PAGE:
The president is calling on private doctors who exaggerate on their demands to “come down to earth” and join health reform, as public good should come ahead of private wealth.
In a televised interview this week, President Nicos Anastasiades addressed the ongoing efforts to set up a National Health Scheme (NHS) in the Republic of Cyprus. He called on private doctors who rejected a government proposal to join healthcare reform to put the public good ahead of private wealth.
The comments came days after pediatricians in the private sector rejected proposals to join NHS that included 20% higher wage earnings than previously stated.
The rejected plan was a last ditch effort during negotiations between the Health Insurance Organisation (HIO) and Cyprus Medical Association (CMA). According to Kathimerini Cyprus, family doctors and pediatricians were being offered 20% higher earnings that translated into €130,000 for a doctor with 875 children on his or her patient list.
Pediatricians, who were being consulted by their technical and legal teams according to Kathimerini sources, were not in agreement with the proposal.
Show the tax returns
But Anastasiades said the offer was “more than generous” and called on the private doctors to submit their tax returns for the last seven years, so that the government can evaluate current earnings and pay accordingly.
The president’s reference on tax returns did not go unnoticed during the interview, with a follow up question raising the issue again.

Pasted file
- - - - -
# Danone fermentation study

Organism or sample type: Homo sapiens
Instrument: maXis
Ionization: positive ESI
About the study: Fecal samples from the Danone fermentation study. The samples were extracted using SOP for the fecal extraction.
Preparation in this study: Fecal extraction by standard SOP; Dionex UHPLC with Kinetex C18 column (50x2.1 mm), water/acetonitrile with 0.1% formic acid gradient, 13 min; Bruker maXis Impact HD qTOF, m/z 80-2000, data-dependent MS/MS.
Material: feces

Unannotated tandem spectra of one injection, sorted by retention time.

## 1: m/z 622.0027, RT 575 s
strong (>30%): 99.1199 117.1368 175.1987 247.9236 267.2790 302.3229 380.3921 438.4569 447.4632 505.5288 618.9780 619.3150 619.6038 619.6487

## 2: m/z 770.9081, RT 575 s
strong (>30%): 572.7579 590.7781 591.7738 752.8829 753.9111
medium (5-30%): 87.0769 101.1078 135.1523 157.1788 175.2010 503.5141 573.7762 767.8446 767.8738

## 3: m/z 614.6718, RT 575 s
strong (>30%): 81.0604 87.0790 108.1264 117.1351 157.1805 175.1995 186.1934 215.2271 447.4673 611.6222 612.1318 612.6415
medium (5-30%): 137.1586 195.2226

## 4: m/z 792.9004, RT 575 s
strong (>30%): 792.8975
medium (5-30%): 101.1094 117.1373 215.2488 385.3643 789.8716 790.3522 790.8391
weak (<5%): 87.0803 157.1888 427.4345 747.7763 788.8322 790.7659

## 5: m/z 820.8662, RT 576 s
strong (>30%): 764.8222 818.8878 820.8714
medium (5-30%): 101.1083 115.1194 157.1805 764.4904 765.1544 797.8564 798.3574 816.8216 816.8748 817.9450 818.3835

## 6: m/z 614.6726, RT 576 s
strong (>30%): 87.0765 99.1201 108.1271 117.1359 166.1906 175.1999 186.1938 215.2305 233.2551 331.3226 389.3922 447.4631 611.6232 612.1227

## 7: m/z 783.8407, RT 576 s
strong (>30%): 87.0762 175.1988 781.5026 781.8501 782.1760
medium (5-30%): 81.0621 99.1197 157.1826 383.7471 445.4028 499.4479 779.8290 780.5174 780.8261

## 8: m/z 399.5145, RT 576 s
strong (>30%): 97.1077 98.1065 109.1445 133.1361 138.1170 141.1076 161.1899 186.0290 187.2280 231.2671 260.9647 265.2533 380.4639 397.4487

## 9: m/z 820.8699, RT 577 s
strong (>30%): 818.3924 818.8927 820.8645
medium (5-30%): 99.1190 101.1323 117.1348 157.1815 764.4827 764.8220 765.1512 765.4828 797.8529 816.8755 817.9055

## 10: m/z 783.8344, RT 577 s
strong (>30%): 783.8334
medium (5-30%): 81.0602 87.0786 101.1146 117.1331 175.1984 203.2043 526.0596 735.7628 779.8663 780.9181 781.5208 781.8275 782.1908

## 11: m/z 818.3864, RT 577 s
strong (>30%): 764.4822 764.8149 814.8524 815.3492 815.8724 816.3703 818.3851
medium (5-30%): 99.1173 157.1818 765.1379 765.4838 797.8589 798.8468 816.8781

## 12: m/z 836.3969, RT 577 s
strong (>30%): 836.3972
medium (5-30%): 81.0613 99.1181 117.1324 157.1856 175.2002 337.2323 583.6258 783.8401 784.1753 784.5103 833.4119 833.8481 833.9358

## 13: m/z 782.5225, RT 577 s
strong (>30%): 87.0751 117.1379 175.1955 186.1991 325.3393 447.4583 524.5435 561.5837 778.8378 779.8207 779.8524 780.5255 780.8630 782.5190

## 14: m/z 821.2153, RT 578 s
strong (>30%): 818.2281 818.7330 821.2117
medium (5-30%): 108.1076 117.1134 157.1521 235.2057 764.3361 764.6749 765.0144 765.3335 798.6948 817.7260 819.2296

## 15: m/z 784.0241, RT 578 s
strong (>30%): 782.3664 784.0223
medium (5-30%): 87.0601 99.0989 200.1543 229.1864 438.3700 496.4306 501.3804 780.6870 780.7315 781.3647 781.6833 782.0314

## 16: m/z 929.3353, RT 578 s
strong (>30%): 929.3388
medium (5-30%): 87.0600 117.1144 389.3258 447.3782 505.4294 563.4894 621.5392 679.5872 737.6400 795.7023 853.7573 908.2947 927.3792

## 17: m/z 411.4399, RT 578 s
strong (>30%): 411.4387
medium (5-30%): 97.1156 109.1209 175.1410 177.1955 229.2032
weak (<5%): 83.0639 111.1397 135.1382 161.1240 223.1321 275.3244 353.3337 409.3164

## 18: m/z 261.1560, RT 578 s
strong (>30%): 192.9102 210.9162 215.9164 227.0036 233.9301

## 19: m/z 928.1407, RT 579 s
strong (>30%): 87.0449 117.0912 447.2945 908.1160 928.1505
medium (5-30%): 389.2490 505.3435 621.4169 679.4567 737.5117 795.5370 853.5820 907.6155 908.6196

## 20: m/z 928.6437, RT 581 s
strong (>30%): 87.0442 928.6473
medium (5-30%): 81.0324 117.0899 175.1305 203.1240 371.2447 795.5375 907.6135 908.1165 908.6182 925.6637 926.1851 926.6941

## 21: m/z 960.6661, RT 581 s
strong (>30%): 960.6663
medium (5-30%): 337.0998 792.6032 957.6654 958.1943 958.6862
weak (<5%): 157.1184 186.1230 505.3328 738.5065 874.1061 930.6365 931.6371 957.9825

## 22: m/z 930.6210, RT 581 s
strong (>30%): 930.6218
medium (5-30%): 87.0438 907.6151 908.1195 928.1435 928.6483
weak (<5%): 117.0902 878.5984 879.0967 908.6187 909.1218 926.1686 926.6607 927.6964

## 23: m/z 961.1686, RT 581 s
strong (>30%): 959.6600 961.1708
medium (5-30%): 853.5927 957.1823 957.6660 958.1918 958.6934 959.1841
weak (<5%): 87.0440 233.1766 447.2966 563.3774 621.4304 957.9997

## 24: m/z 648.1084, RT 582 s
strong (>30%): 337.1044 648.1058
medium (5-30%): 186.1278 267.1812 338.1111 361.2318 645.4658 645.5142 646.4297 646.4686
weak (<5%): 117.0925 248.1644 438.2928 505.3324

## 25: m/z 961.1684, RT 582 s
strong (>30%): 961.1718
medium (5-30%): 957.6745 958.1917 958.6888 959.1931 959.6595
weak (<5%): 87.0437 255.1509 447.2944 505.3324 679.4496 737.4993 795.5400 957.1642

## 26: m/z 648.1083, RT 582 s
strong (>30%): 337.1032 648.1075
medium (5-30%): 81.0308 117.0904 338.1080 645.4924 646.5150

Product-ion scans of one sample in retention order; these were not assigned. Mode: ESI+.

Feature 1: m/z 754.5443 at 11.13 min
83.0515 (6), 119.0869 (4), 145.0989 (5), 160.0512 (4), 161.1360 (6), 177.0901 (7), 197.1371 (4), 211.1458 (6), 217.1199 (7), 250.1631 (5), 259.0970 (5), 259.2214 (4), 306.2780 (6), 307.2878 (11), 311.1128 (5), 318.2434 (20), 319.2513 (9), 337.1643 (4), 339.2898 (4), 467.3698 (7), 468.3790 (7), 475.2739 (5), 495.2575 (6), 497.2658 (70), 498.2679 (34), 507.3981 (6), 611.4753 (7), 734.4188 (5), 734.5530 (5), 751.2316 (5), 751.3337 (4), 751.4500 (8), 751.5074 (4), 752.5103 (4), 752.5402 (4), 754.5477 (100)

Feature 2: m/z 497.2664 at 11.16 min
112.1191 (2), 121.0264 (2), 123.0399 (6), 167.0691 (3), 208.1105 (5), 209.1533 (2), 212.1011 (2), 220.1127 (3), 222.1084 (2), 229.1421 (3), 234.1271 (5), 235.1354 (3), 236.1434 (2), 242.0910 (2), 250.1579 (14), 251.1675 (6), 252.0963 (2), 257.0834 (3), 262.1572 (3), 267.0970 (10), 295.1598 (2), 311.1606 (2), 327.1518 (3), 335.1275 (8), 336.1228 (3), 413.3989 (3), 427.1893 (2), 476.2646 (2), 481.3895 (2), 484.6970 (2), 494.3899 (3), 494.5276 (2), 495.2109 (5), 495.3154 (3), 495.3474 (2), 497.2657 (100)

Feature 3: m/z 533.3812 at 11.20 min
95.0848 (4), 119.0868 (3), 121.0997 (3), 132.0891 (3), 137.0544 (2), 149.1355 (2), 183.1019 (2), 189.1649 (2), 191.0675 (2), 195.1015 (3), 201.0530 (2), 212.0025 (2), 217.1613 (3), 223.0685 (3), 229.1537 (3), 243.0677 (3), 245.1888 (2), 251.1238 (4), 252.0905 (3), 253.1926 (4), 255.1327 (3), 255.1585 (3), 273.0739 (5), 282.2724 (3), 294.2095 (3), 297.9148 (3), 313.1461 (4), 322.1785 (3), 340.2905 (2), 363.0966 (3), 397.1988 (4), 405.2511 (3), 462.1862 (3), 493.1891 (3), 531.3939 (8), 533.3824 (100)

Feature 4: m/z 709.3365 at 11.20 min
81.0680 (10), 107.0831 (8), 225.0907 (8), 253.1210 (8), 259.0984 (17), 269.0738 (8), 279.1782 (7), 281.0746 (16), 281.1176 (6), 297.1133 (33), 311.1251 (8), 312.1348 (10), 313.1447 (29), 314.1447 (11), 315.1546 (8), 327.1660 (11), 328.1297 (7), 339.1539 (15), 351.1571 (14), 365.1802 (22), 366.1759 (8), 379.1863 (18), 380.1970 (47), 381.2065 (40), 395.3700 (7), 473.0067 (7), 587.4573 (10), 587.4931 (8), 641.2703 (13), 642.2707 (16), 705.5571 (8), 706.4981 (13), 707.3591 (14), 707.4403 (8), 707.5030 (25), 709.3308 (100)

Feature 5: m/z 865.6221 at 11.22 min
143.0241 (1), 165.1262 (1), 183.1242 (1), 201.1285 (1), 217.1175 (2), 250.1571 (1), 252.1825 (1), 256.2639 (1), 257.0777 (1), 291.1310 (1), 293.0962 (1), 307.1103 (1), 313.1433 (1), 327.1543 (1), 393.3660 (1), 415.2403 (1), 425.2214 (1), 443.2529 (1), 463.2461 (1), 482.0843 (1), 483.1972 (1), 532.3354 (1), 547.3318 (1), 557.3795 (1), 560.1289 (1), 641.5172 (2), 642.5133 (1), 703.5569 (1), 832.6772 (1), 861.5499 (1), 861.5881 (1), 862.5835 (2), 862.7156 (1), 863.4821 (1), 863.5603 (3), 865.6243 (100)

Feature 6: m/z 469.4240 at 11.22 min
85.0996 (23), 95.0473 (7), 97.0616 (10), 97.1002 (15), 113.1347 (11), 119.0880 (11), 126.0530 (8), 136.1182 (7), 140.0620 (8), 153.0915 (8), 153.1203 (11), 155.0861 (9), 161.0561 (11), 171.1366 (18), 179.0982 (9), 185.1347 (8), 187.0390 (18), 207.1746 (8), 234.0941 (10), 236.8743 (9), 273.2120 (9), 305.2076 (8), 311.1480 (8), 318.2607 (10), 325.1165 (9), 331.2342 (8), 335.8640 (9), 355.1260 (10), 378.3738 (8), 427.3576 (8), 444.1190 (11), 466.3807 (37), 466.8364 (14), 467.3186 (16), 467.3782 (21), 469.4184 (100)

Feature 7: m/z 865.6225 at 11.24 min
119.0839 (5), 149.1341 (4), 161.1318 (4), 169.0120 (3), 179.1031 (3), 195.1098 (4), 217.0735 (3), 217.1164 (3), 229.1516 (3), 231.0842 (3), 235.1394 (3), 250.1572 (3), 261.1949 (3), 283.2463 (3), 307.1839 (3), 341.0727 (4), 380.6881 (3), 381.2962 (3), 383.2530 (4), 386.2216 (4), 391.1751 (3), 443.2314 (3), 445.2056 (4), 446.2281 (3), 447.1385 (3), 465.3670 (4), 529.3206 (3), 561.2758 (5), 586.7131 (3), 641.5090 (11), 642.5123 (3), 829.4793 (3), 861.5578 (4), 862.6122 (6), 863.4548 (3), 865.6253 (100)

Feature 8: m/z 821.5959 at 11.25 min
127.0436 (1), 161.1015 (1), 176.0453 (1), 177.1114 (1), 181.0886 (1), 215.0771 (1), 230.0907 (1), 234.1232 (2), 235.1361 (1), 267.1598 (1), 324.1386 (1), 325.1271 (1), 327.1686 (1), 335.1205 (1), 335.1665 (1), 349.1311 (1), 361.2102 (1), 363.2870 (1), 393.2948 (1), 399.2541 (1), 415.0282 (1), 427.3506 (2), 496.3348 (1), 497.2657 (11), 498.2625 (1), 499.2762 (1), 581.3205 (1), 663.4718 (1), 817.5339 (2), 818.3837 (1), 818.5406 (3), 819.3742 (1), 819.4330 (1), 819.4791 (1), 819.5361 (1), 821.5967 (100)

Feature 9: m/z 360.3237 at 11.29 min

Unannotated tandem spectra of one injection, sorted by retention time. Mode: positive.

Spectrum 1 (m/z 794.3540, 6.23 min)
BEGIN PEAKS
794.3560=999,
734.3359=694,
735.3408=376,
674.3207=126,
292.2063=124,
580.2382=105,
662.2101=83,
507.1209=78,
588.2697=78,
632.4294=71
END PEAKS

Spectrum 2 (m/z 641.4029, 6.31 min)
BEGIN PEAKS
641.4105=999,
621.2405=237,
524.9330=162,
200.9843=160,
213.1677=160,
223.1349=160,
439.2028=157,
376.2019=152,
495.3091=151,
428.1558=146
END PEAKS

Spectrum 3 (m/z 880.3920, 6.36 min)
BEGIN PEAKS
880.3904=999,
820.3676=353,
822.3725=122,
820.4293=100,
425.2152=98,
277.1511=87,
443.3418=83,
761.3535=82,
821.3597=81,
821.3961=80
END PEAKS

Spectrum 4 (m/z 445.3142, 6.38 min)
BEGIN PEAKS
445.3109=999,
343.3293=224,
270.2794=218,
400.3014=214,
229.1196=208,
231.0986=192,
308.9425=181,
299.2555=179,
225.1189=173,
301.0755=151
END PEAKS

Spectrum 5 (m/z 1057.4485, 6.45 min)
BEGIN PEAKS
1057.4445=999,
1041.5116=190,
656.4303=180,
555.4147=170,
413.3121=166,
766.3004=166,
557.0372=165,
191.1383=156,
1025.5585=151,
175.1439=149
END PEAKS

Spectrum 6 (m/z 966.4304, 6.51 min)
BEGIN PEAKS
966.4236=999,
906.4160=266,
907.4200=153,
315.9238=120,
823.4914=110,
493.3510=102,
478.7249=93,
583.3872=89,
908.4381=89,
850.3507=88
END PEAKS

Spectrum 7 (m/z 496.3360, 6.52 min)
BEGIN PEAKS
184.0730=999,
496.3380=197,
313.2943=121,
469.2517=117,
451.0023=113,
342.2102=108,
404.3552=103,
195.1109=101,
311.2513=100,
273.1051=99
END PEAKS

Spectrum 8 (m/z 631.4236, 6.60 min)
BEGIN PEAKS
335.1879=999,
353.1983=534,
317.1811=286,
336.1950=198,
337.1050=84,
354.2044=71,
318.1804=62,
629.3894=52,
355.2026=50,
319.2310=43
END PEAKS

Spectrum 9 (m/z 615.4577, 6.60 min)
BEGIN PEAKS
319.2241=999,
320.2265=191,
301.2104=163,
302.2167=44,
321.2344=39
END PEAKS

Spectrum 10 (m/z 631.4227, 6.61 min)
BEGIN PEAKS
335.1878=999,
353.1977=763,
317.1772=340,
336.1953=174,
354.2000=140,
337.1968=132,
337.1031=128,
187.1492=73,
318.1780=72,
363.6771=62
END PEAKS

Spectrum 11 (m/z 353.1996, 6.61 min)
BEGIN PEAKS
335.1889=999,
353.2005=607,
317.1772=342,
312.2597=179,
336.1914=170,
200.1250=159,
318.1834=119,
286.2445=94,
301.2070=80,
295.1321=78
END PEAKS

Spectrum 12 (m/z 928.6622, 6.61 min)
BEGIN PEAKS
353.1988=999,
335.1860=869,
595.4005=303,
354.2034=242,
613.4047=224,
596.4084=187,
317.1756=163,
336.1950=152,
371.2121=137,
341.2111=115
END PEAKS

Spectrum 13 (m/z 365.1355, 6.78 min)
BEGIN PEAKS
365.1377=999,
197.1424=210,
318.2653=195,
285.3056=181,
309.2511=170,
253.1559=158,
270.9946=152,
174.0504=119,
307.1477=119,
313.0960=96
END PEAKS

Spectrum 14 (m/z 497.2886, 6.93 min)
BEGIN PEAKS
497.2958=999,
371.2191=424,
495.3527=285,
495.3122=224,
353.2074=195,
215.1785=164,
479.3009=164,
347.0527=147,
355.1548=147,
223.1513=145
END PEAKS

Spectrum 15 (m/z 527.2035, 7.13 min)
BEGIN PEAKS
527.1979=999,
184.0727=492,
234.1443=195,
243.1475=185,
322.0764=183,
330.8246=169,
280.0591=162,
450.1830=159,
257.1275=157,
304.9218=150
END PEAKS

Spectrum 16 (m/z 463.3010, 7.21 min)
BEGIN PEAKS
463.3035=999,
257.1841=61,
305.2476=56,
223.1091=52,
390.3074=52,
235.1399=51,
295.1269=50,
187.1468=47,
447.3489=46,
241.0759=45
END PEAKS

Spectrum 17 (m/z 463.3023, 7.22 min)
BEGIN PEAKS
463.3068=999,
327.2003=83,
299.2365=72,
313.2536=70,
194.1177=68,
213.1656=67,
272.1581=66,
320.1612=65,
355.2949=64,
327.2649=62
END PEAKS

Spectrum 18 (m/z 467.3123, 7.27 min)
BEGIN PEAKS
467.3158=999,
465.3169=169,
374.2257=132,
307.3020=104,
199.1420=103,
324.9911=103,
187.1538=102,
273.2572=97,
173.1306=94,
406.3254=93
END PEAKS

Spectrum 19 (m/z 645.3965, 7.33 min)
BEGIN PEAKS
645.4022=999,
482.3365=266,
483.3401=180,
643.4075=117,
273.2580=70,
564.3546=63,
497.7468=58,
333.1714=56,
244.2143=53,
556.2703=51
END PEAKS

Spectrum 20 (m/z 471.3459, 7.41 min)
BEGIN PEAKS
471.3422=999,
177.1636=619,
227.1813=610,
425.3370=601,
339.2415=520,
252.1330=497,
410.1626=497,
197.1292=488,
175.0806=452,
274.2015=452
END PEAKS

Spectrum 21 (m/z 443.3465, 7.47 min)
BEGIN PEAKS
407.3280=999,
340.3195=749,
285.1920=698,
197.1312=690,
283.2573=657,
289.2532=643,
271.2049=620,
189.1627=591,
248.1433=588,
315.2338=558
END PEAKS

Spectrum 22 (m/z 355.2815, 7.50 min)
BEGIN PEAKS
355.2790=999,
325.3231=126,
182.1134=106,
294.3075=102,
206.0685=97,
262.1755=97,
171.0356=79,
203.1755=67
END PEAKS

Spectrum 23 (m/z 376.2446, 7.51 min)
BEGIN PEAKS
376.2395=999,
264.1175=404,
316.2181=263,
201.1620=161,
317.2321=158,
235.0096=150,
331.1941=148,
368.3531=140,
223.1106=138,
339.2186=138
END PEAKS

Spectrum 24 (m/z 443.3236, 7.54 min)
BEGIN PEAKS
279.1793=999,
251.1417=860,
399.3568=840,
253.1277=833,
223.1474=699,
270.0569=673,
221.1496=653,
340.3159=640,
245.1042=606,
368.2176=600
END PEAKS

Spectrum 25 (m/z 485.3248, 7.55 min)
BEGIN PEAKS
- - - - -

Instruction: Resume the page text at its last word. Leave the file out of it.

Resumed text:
Tax evasion has been a topic of discussion in multiple media reports, with allegations against doctors, lawyers and other professionals. But it has been particularly difficult to delve into the issue of private doctors, as many patients are reportedly being asked to pay cash for their visits and those asking for a receipt end up paying more money.
'Those who gave the Hippocratic Oath did not do so only to get rich,' the president said
The NHS would essentially enable the HIO to collect money in the form of tax contributions and then pay doctors who participate in the system based on a number of criteria.
But private doctors worry that the NHS, known as “GESY” in the debate, would have an artificial ceiling with wage caps for doctors due to its low-cost model.
Government officials insist that GESY would pay out generously as doctors who do a good job will have plenty of patients thus earnings would be high, clarifying that this is not a salary but compensation based on NHS criteria.
Private doctors insist that the HIO proposals are not clear and that they have no way of knowing how much would be their final salary.
Anastasiades says the plan would provide for revisions every five years, in order to address any possible problems in the compensation system.
“Those who gave the Hippocratic Oath did not do so only to get rich,” the president added during the interview.